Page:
An 1812 log cabin somewhere in the middle of nowhere.
Salena Zito takes personal exception to the coastal urban elites’ condescension toward people who would rather live in the real America.
Earlier this year, Bill Kristol, editor at large at the Weekly Standard, tweeted ahead of the Super Bowl that it was too bad two Acela Corridor teams, the New England Patriots and the Philadelphia Eagles, had to play their matchup â€œin the middle of nowhere.â€
It was a reference to the host city of Minneapolisâ€™ location in the Midwest, far from the “civilized worlds” of Boston and Philadelphia â€“ the assumption being that unless you are on the East Coast, your townâ€™s sophistication and glamour could not live up to the modern amenities of a cosmopolitan city.
In my estimation, there is no patch of geography in this country that is the “middle of nowhere.” This is America; everywhere is the middle of somewhere.
Whether it is Tightwad, Mo., Mooresville, Ala., Hyder, Alaska, Oatman, Ariz., or right here in Lost River, W.Va., every place, large or small, depressed or thriving, or down to one mailbox on one lonely road, is somewhere.
We are all equals; we all contribute to the culture, diversity, dialect, and importance of this country. We build things, we serve in our communities, we serve in our military, we create families, businesses, and technology no matter where we are â€“ we find a way to make each village and town and city a unique snapshot of this country.
It is an idea and an ideal that Hillary Clinton not only got wrong in the last election, but is still getting wrong; her remarks in India in March reinforced that.
“If you look at the map of the United States, there’s all that red in the middle where Trump won,” she said. “I win the coast, I win, you know, Illinois and Minnesota, places like that.”
She went on to say that where she won, America is thriving: “I won the places that represent two-thirds of America’s gross domestic product. So, I won the places that are optimistic, diverse, dynamic, moving forward. And his whole campaign, ‘Make America Great Again,’ was looking backwards.”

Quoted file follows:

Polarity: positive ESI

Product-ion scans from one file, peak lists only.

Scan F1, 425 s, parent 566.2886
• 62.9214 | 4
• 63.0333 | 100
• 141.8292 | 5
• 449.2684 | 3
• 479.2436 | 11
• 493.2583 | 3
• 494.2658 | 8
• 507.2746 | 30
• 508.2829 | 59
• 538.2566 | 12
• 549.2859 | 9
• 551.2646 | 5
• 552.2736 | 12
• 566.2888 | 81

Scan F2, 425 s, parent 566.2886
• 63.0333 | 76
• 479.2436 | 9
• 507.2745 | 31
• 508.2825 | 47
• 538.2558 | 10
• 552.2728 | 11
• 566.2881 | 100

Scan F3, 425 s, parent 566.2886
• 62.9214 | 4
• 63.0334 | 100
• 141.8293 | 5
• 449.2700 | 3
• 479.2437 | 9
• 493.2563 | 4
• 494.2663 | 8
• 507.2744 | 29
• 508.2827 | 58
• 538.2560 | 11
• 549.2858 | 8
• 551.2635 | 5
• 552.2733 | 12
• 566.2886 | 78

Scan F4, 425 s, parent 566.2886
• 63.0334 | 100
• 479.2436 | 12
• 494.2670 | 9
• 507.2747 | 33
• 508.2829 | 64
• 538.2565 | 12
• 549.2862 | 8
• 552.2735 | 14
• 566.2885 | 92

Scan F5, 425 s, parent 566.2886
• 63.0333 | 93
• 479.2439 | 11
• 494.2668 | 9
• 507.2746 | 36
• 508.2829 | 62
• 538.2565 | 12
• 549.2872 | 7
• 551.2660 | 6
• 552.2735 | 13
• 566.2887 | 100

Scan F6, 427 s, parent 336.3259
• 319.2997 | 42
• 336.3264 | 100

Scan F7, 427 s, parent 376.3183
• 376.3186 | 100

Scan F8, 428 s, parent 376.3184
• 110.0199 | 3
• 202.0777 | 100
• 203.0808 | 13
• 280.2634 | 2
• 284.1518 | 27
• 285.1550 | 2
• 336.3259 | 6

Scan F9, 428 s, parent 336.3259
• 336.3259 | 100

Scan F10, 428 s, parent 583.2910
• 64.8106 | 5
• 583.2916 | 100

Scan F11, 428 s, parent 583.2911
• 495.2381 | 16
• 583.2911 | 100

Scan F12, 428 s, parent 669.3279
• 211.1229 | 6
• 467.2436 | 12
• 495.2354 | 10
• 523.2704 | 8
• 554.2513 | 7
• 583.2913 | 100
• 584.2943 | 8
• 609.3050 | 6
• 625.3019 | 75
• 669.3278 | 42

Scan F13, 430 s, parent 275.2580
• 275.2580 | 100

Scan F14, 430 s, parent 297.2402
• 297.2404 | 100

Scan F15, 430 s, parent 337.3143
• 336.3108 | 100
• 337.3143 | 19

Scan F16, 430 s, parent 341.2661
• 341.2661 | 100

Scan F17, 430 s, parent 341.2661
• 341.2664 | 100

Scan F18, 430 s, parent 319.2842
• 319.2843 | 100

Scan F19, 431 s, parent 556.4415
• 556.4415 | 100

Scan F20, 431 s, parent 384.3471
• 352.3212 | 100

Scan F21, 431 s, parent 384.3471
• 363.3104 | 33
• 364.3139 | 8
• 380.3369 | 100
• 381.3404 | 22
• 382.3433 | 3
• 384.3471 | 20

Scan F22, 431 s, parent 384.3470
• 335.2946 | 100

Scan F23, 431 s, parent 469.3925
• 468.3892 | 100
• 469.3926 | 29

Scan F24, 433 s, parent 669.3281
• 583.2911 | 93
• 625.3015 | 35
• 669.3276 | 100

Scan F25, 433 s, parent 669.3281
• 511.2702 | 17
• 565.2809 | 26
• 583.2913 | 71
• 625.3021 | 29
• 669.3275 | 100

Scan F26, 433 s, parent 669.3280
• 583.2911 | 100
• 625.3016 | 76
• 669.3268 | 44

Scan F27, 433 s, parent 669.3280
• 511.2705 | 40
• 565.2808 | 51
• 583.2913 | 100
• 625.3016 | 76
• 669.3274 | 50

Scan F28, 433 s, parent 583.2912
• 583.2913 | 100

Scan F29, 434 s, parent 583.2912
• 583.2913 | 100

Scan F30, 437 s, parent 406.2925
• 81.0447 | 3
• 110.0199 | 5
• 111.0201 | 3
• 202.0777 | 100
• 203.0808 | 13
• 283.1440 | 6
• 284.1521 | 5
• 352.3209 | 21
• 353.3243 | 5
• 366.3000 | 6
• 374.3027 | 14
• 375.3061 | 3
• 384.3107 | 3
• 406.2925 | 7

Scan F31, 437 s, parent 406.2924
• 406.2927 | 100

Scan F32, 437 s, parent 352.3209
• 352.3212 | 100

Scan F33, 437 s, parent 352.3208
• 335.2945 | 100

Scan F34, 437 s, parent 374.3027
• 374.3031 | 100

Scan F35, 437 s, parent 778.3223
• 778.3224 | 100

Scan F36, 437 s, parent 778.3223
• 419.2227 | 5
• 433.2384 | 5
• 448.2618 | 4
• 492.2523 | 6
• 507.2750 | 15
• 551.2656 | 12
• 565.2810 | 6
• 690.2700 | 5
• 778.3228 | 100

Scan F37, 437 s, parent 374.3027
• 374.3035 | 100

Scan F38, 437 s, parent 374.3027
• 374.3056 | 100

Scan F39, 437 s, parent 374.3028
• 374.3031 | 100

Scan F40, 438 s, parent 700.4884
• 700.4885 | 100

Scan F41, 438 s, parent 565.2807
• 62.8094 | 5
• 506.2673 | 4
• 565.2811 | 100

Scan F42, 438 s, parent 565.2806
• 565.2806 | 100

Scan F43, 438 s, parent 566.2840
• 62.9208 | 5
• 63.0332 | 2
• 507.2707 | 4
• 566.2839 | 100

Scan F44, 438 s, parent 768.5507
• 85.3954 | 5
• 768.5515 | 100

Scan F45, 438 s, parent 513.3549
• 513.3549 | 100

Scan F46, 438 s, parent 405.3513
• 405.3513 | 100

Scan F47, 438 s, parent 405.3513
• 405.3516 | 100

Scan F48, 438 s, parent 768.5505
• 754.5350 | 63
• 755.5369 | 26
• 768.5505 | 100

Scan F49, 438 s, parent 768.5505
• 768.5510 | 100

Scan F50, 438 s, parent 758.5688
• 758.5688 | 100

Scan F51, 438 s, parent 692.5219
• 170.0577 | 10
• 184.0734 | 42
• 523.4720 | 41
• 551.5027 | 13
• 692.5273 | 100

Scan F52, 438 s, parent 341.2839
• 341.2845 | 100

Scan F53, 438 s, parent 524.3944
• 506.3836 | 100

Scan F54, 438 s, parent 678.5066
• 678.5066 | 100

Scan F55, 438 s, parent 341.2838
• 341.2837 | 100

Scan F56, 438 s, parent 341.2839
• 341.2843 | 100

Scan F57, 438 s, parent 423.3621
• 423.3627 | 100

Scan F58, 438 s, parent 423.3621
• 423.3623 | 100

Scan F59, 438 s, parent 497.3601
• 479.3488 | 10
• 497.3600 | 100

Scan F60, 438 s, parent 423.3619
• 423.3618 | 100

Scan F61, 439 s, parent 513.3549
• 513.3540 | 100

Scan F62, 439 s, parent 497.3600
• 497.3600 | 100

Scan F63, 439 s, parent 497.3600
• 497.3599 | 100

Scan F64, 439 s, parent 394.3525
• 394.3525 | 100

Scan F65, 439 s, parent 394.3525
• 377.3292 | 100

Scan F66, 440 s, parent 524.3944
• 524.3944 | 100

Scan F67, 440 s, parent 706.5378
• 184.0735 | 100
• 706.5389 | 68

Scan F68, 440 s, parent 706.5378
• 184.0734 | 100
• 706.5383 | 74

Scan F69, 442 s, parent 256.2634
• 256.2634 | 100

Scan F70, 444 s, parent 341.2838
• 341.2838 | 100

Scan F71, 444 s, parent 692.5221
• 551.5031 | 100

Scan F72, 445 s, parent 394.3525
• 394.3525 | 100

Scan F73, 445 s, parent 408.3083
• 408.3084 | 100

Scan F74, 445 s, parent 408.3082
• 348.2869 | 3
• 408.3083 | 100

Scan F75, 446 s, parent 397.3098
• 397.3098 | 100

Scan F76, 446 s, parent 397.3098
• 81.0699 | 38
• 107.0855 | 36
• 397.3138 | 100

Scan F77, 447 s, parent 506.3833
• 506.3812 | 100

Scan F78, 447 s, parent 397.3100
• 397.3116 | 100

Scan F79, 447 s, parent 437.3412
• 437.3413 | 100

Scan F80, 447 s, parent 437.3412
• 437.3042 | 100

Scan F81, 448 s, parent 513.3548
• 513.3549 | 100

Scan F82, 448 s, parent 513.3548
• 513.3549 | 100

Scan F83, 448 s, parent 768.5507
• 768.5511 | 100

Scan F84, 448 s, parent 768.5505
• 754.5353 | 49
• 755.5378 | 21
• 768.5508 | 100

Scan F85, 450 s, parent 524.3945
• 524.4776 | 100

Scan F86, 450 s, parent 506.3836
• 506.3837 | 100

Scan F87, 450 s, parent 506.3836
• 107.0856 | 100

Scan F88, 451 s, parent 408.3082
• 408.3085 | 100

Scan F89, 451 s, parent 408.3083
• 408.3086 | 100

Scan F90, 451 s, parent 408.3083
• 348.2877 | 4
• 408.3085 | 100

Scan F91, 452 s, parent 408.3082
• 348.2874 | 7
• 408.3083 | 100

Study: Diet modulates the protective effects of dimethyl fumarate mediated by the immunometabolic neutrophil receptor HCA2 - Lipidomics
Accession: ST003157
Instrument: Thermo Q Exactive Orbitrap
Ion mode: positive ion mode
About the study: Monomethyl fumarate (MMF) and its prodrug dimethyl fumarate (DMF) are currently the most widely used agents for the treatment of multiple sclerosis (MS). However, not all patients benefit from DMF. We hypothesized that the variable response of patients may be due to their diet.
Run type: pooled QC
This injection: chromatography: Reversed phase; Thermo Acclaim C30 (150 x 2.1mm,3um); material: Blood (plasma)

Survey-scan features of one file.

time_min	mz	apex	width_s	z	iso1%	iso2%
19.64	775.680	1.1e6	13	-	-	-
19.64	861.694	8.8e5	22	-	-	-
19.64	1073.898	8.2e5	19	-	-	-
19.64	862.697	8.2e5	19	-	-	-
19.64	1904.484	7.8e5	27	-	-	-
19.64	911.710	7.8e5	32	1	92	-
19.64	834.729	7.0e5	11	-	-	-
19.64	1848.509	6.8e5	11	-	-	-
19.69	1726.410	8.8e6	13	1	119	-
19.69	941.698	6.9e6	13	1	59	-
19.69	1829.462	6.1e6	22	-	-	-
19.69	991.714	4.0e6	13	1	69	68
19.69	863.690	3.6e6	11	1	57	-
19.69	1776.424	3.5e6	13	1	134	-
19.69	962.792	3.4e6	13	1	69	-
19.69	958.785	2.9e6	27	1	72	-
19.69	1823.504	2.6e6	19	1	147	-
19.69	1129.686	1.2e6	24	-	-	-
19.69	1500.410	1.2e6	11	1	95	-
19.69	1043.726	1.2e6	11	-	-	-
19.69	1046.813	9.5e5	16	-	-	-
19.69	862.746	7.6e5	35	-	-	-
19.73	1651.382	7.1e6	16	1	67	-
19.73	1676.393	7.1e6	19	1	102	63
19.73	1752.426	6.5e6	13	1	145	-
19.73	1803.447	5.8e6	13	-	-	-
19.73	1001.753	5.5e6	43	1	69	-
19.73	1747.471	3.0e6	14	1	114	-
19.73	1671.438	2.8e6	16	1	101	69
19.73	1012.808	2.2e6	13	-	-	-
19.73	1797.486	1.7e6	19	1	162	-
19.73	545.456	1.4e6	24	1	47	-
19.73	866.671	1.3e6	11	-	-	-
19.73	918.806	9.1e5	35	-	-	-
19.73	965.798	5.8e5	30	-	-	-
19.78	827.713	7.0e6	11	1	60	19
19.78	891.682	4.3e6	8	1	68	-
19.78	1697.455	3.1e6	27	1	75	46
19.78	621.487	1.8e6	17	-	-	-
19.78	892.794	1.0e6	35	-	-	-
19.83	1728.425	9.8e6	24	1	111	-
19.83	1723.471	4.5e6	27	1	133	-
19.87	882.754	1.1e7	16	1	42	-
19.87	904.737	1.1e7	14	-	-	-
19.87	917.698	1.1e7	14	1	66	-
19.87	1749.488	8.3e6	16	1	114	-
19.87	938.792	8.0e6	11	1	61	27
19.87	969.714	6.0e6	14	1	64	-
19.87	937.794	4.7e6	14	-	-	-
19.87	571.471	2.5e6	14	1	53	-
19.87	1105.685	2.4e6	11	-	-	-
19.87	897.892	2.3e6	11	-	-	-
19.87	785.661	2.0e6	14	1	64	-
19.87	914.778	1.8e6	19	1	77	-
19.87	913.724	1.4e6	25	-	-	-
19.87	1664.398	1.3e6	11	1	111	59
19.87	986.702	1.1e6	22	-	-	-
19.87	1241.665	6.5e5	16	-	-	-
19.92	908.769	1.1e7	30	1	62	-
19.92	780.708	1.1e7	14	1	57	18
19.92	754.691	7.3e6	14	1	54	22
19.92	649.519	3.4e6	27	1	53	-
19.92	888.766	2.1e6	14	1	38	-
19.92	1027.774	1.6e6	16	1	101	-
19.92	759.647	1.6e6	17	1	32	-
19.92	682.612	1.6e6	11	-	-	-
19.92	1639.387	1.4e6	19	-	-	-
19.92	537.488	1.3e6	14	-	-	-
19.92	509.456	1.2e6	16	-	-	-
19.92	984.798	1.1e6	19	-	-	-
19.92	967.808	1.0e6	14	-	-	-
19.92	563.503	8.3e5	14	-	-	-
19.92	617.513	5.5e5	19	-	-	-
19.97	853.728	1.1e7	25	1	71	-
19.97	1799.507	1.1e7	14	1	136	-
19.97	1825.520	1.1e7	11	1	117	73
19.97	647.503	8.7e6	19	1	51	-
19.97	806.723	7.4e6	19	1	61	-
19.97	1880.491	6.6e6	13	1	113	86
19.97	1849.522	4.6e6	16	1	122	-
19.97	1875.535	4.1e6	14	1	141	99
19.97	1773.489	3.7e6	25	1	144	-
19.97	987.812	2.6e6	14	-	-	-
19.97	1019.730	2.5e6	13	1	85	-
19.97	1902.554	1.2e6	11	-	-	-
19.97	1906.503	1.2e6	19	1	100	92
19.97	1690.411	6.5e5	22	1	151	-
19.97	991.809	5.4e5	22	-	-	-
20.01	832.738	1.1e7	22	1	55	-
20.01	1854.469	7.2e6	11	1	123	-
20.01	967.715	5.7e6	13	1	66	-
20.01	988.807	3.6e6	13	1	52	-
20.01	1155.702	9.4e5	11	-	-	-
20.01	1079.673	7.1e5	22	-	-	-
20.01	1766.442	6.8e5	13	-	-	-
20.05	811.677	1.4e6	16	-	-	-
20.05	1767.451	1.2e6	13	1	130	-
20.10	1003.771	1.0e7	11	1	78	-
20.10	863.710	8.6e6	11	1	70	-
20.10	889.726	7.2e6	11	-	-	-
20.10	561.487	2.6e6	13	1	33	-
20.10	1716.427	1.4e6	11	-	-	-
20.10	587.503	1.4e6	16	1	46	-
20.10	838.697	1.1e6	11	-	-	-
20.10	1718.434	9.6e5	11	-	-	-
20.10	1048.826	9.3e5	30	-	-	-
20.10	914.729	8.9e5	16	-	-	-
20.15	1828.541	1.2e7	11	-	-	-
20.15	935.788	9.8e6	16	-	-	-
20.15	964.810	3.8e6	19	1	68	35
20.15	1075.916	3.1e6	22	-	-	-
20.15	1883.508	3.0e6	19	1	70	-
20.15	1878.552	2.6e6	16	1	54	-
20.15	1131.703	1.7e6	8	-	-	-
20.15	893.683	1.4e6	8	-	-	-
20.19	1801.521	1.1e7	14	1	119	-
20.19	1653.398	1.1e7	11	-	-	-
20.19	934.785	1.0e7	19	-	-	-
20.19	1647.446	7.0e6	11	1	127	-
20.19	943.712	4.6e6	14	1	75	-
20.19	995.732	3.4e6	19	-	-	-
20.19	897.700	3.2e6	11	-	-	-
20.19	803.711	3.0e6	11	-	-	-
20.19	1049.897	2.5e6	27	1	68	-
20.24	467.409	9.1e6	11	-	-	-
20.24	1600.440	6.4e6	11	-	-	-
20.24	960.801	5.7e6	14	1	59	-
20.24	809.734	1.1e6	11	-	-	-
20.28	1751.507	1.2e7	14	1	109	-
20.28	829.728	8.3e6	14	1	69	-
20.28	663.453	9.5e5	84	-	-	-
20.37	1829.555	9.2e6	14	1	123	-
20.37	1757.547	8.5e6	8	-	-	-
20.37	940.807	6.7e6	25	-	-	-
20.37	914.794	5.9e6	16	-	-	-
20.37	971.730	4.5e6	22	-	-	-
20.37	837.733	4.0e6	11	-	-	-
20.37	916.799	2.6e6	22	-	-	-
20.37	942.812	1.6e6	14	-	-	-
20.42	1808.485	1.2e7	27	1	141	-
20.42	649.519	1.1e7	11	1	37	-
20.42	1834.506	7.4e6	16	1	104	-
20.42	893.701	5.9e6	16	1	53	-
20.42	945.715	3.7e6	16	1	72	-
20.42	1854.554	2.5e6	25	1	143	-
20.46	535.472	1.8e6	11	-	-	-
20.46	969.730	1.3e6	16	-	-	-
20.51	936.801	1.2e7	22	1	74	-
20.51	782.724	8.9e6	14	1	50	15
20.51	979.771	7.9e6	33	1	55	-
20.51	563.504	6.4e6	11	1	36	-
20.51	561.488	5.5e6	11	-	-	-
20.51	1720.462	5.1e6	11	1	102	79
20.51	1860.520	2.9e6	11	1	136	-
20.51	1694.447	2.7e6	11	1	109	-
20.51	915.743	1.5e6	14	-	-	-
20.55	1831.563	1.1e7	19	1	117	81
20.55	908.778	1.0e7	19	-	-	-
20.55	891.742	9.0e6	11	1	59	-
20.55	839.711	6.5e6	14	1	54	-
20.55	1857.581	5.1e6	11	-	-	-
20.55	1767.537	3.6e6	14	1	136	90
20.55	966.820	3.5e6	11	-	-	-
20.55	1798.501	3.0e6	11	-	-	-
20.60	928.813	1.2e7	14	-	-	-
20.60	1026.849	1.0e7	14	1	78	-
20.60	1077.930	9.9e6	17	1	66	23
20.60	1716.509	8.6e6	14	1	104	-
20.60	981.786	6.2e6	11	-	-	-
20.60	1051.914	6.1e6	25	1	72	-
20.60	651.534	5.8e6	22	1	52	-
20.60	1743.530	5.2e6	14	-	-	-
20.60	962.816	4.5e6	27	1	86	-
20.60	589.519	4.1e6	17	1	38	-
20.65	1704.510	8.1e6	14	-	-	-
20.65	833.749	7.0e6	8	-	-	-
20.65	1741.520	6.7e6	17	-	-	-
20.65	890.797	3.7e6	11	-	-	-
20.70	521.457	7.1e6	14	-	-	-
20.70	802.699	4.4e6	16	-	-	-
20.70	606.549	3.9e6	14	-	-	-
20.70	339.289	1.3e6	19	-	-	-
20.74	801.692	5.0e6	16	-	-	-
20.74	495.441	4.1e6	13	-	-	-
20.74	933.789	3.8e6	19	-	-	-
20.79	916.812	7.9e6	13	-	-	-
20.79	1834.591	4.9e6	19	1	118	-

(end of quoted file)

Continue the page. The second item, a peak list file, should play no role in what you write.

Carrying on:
Clinton is not the only person to hold that contempt. Many of her supporters have gone on to agree with her and to hold those same strident positions â€“ and their condescension for half of the country has only deepened since November 2016.
No one has learned anything; no one cares to. Everyone wants to hold on to their bigotry towards the people who live and work and worship and go on with the business of life outside of “the places that represent two thirds of Americaâ€™s gross domestic product.”
They donâ€™t get that they are just as optimistic, just as diverse, just as dynamic, and deal with the same issues of gender, sexuality, and race just as often as they do. They just donâ€™t make slick commercials of their lives to reinforce their worthiness.
They deal with these issues with dignity, not fanfare.
The response last week to Roseanne Barrâ€™s return to ABC primetime television floored these same elites â€“ the two-episode premiere attracted an astounding 18.2 million viewers, over-performing in the very middle of America, in states like Oklahoma, Ohio, and Pennsylvania where towns like Claremore, Center of the World, and Intercourse are always beating back the notion they are in the middle of nowhere.
Cities like New York and Los Angeles did not even crack the top 20.
Those “middle of somewhere” places showed everyone they are a viable and prosperous force to be reckoned with and that whether they supported Trump or not, they are tired of rarely finding an American family who looked just like them on television â€“ when they do, those shows are often canceled too quickly.
Politics, government, Hollywood, and popular culture have long overlooked the middle of America â€“ diversity focuses of the last generation have been on color and gender, leaving behind the religious, cultural, and economic diversity of the Midwest.
Their role has been to be a butt of a joke, or mocked, or sneered at, or all three.
Our current political populism has been a pushback against larger institutions like Hollywood and its disconnect with the heartland â€“ and it has also been a pushback against establishment politicians, like Clinton and her unmasked contempt for those who live here.
It is only once the people in power understand that Trump was the result of this movement, and not the cause, that maybe theyâ€™ll start calling all of America the middle of somewhere.
That contempt often proceeds to real aggression. As Glenn Reynolds observes:
“Gun Control [u]ltimately, [is] all about humiliating the flyover rubes and letting them know who is boss. Everything else is window dressing.”